Following the result of the EU referendum in June, a-n’s member survey was a chance to get a sense of how Brexit might affect visual artists. Dany Louise highlights some of the survey findings including examples of how the decision to leave the EU is already affecting members who regularly work, exhibit or apply for opportunities in Europe.
Liverpool’s largest artist-led gallery and studios The Royal Standard is celebrating ten years in the city with a major exhibition featuring 23 artists. Artist, curator and former TRS director Kevin Hunt explains the important role the organisation has for artists in Liverpool and its context in the wider artist-led scene.
Fisun Güner reports from art market debate at Phillips Auction House in Mayfair, London.
Laura Robertson reports on this year’s New Contemporaries in Liverpool as part of Liverpool Biennial.
We asked artists, arts organisers and writers to comment on how leaving the EU might affect culture and creativity in the UK. Here, writer and researcher François Matarasso, mima’s Alistair Hudson, Katrina M Brown of the Common Guild, Modern Art Oxford director Paul Hobson, and artists Haroon Mirza, Joseph Young and Gordon Shrigley give their views.
Clymene Christoforou of ISIS Arts, an organisation that works internationally with artists to produce and present contemporary art, film and new media, reflects on the spirit of collaboration that our EU status has enabled amongst British and European artists.
Geoffrey Brown of EUCLID shares his views on Brexit and provides a brief overview of practical implications for developing partnerships and applications for EU funding.
a-n’s Executive Director Jeanie Scott comments on the outcome of last week’s EU Referendum, and outlines how a-n will continue to support its membership as we navigate uncharted territory.
In a piece originally published by The Conversation, Eleonora Belfiore looks at what Tate Modern’s new Switch House extension says about the organisation’s attempts to engage with a wider, more socially and economically diverse audience.
Artist and a-n staff member Pippa Koszerek spent her childhood in Luxembourg and went to a European School with children from other member states. Ahead of tomorrow’s EU referendum Twitter debate, co-organised by Koszerek with artist Joseph Young, she offers a personal view on why artists should vote to remain on 23 June.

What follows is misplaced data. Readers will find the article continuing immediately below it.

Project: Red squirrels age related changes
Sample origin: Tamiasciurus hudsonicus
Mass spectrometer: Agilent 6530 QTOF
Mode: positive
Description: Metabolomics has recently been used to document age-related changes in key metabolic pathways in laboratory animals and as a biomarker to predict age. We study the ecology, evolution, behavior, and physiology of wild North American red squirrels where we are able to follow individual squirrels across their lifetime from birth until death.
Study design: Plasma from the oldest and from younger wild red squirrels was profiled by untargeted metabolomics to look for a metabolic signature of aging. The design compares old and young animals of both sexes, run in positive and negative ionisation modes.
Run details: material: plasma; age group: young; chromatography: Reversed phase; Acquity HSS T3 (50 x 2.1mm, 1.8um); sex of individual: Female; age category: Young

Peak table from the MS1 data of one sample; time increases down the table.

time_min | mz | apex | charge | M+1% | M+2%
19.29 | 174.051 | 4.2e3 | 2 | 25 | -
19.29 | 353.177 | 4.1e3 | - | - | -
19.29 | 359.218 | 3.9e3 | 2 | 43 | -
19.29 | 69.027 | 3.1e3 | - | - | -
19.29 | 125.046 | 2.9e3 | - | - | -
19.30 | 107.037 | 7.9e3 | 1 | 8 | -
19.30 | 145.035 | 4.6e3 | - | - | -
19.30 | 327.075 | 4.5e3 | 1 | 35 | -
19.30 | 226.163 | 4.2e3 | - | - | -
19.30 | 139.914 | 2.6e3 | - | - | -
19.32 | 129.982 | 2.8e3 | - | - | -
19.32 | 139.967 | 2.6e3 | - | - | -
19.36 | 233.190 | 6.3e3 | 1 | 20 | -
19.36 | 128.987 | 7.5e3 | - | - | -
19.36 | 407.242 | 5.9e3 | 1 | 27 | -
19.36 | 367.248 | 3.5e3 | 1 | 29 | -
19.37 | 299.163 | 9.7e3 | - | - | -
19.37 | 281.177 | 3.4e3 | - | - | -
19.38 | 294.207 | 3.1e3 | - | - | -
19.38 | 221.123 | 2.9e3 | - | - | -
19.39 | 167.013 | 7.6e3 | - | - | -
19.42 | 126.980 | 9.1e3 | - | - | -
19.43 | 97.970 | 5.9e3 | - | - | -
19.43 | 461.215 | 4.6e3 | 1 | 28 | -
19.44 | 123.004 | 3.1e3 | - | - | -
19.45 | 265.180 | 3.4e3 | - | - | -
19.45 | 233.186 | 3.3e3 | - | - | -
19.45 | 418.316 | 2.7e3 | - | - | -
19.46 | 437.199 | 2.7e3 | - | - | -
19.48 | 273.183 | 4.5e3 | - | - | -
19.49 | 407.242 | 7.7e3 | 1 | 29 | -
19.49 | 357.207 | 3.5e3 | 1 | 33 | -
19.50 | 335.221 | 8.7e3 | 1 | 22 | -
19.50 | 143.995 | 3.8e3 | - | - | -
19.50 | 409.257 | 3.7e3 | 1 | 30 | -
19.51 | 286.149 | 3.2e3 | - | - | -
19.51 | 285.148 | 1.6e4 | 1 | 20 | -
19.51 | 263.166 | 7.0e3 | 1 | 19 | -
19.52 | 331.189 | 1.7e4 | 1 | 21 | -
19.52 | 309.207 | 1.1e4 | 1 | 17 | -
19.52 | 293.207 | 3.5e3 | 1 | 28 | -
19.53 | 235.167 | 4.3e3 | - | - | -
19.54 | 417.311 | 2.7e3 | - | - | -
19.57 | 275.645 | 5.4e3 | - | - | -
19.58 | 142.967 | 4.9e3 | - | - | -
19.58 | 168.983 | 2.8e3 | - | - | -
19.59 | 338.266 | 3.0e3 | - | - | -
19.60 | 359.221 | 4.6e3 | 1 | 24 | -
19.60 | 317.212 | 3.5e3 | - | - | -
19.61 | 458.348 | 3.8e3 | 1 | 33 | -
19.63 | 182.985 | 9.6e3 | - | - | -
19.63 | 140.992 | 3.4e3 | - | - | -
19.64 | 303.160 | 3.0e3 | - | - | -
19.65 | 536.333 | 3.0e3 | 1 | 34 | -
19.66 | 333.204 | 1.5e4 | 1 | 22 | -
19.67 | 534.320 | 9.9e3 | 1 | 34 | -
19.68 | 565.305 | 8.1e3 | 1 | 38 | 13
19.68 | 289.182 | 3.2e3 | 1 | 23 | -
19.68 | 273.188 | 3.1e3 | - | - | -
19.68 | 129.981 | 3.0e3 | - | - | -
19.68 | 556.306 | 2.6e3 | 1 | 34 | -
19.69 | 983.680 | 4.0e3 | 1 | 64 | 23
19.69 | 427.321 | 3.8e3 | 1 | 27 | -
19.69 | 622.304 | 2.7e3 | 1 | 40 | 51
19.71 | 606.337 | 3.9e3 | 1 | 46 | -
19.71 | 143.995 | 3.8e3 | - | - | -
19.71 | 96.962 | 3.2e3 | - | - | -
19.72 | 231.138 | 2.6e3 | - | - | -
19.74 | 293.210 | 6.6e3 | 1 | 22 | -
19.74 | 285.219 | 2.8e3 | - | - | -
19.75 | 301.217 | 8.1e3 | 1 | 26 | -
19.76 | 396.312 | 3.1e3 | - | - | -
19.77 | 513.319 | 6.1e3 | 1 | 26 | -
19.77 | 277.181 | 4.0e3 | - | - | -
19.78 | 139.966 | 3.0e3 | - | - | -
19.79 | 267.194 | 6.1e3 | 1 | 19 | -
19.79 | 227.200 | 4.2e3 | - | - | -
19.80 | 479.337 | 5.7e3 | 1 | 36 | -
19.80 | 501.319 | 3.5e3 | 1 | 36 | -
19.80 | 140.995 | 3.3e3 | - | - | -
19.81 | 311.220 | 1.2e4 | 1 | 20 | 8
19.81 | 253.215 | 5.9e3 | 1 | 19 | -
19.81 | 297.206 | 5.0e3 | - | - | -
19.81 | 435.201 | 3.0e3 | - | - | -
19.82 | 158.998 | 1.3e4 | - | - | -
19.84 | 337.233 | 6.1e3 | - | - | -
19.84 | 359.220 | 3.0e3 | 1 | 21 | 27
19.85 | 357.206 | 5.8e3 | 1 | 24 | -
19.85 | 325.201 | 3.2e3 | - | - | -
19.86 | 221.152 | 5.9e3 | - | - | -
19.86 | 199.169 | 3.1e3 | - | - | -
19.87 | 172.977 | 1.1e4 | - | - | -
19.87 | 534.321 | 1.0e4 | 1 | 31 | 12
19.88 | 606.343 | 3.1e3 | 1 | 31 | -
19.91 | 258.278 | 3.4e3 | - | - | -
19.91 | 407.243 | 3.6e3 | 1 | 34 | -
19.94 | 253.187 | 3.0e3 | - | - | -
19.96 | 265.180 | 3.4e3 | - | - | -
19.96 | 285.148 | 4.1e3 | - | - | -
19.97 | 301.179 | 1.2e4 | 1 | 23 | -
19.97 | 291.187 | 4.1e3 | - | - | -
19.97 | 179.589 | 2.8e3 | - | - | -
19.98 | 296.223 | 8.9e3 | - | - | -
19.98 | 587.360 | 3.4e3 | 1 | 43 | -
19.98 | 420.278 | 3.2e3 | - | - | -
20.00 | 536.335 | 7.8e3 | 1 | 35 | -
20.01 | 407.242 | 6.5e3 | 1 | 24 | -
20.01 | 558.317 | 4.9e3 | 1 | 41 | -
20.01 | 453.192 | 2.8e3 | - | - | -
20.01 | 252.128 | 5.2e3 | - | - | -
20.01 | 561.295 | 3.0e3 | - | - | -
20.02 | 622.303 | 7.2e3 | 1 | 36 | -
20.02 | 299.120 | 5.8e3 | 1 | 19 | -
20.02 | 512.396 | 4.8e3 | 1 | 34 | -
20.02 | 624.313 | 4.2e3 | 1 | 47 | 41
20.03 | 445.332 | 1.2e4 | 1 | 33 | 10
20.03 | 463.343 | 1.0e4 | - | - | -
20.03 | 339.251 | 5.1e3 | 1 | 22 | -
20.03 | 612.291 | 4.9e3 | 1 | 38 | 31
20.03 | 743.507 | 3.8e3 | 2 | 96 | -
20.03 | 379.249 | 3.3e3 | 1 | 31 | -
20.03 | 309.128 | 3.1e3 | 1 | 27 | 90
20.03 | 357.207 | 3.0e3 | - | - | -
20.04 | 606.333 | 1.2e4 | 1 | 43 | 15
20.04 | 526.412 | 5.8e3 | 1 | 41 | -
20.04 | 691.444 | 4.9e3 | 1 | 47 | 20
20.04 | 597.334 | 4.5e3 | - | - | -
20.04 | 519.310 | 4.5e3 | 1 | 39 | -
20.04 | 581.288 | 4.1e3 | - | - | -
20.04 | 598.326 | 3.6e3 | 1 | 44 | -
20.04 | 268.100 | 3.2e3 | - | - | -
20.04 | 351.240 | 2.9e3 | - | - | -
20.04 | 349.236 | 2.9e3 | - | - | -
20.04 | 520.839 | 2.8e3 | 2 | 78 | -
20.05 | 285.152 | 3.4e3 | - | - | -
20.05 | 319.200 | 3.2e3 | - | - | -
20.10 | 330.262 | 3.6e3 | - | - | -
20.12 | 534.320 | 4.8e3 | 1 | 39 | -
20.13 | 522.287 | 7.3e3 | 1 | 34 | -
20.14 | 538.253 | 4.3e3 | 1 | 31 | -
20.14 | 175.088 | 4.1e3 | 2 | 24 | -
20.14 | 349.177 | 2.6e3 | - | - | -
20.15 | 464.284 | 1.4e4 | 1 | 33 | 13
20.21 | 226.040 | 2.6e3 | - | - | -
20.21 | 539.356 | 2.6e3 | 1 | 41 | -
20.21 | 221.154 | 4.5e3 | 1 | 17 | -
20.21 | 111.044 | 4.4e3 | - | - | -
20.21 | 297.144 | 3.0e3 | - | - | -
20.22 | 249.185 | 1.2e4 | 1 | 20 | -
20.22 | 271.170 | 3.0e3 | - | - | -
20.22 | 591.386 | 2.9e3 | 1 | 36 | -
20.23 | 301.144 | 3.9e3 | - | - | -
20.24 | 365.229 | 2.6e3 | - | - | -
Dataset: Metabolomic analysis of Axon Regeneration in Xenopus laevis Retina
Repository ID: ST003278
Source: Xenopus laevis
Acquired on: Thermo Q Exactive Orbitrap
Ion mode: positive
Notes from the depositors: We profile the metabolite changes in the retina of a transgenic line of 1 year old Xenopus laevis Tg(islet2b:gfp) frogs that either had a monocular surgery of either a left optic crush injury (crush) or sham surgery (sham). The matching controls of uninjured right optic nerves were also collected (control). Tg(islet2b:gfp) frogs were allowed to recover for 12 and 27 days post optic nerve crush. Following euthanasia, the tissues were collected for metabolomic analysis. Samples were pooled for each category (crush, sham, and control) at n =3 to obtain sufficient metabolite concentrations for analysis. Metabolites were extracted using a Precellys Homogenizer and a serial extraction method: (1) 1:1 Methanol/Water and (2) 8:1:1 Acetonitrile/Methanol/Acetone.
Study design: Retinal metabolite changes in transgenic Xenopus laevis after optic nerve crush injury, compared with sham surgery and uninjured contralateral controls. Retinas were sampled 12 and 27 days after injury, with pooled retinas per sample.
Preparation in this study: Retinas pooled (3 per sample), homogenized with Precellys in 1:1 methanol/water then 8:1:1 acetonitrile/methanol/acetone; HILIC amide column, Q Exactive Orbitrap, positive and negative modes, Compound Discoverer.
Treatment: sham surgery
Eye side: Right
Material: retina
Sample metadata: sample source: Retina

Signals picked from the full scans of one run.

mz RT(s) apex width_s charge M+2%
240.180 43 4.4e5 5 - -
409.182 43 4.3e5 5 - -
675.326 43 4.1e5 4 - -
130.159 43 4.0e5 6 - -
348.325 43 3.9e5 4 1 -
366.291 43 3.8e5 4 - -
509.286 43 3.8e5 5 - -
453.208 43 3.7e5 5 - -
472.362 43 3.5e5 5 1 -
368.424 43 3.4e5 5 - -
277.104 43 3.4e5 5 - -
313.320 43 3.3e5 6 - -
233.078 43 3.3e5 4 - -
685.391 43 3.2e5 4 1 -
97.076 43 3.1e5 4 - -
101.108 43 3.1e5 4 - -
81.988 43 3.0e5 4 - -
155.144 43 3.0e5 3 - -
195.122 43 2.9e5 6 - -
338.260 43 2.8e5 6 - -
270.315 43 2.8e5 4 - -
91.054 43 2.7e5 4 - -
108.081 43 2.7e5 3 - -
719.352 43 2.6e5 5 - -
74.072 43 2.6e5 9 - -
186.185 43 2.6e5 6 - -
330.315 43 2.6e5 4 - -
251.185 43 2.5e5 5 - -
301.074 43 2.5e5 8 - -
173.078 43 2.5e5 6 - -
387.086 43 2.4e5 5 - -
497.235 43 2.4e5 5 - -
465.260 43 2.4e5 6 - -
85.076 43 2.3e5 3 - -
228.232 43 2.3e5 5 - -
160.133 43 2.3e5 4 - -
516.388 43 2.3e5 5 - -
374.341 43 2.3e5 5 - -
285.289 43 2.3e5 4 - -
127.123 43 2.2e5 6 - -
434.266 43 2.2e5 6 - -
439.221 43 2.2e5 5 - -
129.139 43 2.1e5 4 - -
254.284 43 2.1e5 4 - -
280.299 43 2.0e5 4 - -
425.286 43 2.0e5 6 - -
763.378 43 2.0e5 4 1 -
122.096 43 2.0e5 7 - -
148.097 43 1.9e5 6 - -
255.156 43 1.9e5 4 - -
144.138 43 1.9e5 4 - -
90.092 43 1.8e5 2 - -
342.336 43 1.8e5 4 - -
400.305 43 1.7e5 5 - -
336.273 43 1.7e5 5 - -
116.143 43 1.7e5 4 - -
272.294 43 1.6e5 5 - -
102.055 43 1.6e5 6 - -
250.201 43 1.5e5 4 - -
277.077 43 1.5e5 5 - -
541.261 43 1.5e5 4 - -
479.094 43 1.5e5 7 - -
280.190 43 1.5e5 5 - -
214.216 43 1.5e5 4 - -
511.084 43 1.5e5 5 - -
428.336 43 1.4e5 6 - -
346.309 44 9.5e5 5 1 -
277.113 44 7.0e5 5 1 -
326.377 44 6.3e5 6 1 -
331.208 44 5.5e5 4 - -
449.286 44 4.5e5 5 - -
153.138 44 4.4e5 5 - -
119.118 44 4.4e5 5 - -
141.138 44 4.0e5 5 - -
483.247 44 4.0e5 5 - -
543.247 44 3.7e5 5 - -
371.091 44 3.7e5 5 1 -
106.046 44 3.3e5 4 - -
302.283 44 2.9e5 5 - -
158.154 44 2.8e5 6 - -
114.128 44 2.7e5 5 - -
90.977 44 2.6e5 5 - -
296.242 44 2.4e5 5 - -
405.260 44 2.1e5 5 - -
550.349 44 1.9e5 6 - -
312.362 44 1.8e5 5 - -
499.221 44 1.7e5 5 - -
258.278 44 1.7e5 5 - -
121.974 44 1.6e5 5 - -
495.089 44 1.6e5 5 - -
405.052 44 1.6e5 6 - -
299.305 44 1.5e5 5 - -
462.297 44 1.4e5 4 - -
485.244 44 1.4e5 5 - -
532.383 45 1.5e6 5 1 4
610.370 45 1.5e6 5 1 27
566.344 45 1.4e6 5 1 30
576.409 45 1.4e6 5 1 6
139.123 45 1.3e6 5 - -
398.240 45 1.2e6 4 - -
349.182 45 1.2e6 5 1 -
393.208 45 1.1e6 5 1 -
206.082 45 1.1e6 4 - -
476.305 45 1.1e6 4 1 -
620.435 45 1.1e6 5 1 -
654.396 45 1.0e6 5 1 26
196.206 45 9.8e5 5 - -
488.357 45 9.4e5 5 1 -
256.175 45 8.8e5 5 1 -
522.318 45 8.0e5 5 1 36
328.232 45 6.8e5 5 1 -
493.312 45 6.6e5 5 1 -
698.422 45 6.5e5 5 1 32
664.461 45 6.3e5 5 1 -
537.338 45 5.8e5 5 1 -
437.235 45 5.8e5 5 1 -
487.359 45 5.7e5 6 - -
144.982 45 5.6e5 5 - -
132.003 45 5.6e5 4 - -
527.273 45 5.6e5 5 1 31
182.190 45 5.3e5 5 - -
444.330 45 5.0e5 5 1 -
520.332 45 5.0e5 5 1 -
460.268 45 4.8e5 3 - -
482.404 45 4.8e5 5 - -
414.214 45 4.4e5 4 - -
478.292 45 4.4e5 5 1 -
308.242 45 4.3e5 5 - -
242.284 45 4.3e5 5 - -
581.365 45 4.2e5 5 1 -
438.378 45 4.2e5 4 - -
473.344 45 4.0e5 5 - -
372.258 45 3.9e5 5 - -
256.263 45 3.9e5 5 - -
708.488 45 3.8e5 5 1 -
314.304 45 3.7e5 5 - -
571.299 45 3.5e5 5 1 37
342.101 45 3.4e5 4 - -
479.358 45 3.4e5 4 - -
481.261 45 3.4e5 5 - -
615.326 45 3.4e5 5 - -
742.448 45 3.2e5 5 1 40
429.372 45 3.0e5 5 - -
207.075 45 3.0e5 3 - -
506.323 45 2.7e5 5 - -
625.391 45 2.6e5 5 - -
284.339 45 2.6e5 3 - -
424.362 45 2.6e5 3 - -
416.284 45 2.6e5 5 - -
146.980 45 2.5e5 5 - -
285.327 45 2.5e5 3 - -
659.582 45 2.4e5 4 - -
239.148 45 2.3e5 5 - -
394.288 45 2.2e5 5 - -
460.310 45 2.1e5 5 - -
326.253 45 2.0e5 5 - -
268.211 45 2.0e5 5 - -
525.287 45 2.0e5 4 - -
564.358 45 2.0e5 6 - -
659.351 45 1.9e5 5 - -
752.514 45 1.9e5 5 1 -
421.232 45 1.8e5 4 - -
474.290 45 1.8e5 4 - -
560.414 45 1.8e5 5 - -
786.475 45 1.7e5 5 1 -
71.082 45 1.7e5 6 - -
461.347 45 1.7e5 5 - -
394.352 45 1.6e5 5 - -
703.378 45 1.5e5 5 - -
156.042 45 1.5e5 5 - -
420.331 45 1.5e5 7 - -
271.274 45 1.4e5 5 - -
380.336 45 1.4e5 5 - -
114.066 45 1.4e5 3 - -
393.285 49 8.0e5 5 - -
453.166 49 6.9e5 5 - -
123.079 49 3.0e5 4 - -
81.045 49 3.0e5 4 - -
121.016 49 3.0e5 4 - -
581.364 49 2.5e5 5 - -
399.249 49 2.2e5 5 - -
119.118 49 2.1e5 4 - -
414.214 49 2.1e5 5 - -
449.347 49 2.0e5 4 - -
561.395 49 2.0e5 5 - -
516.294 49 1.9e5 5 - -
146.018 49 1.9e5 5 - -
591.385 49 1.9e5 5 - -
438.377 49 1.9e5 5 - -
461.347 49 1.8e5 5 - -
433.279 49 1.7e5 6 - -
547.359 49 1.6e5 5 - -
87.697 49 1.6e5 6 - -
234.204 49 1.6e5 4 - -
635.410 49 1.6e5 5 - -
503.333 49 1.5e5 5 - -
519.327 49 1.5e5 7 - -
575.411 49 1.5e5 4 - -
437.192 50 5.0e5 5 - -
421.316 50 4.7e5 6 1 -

As the search continues for a new home to house Rogue Artists’ Studios, Bob Dickinson visits a show of work by 11 of the building’s 100-plus artists and asks where next for artists in Manchester’s fast-changing city centre.
With the announcement last week that James Richards is to represent Wales at the 2017 Venice Biennale, joining Rachel Maclean for Scotland, Phyllida Barlow in the British Pavilion and Jesse Jones for Ireland, Belfast-based curator Hugh Mulholland laments the continuing absence of a Northern Ireland presence at the world’s longest running art biennial.
A recent advert by Sainsbury’s in Camden asked for an artist to ‘volunteer their skills’ to refurbish the branch’s staff canteen, with the resulting social media storm prompting press articles and an apology from the supermarket. a-n Executive Director Jeanie Scott considers what the incident says about the barriers and misconceptions artists face.
At the recent two-day Social Making symposium in Plymouth, socially engaged practice was discussed in relation to Arnstein’s Ladder, a theory of citizen participation devised in the 1960s. Carolyn Black explores its relevance.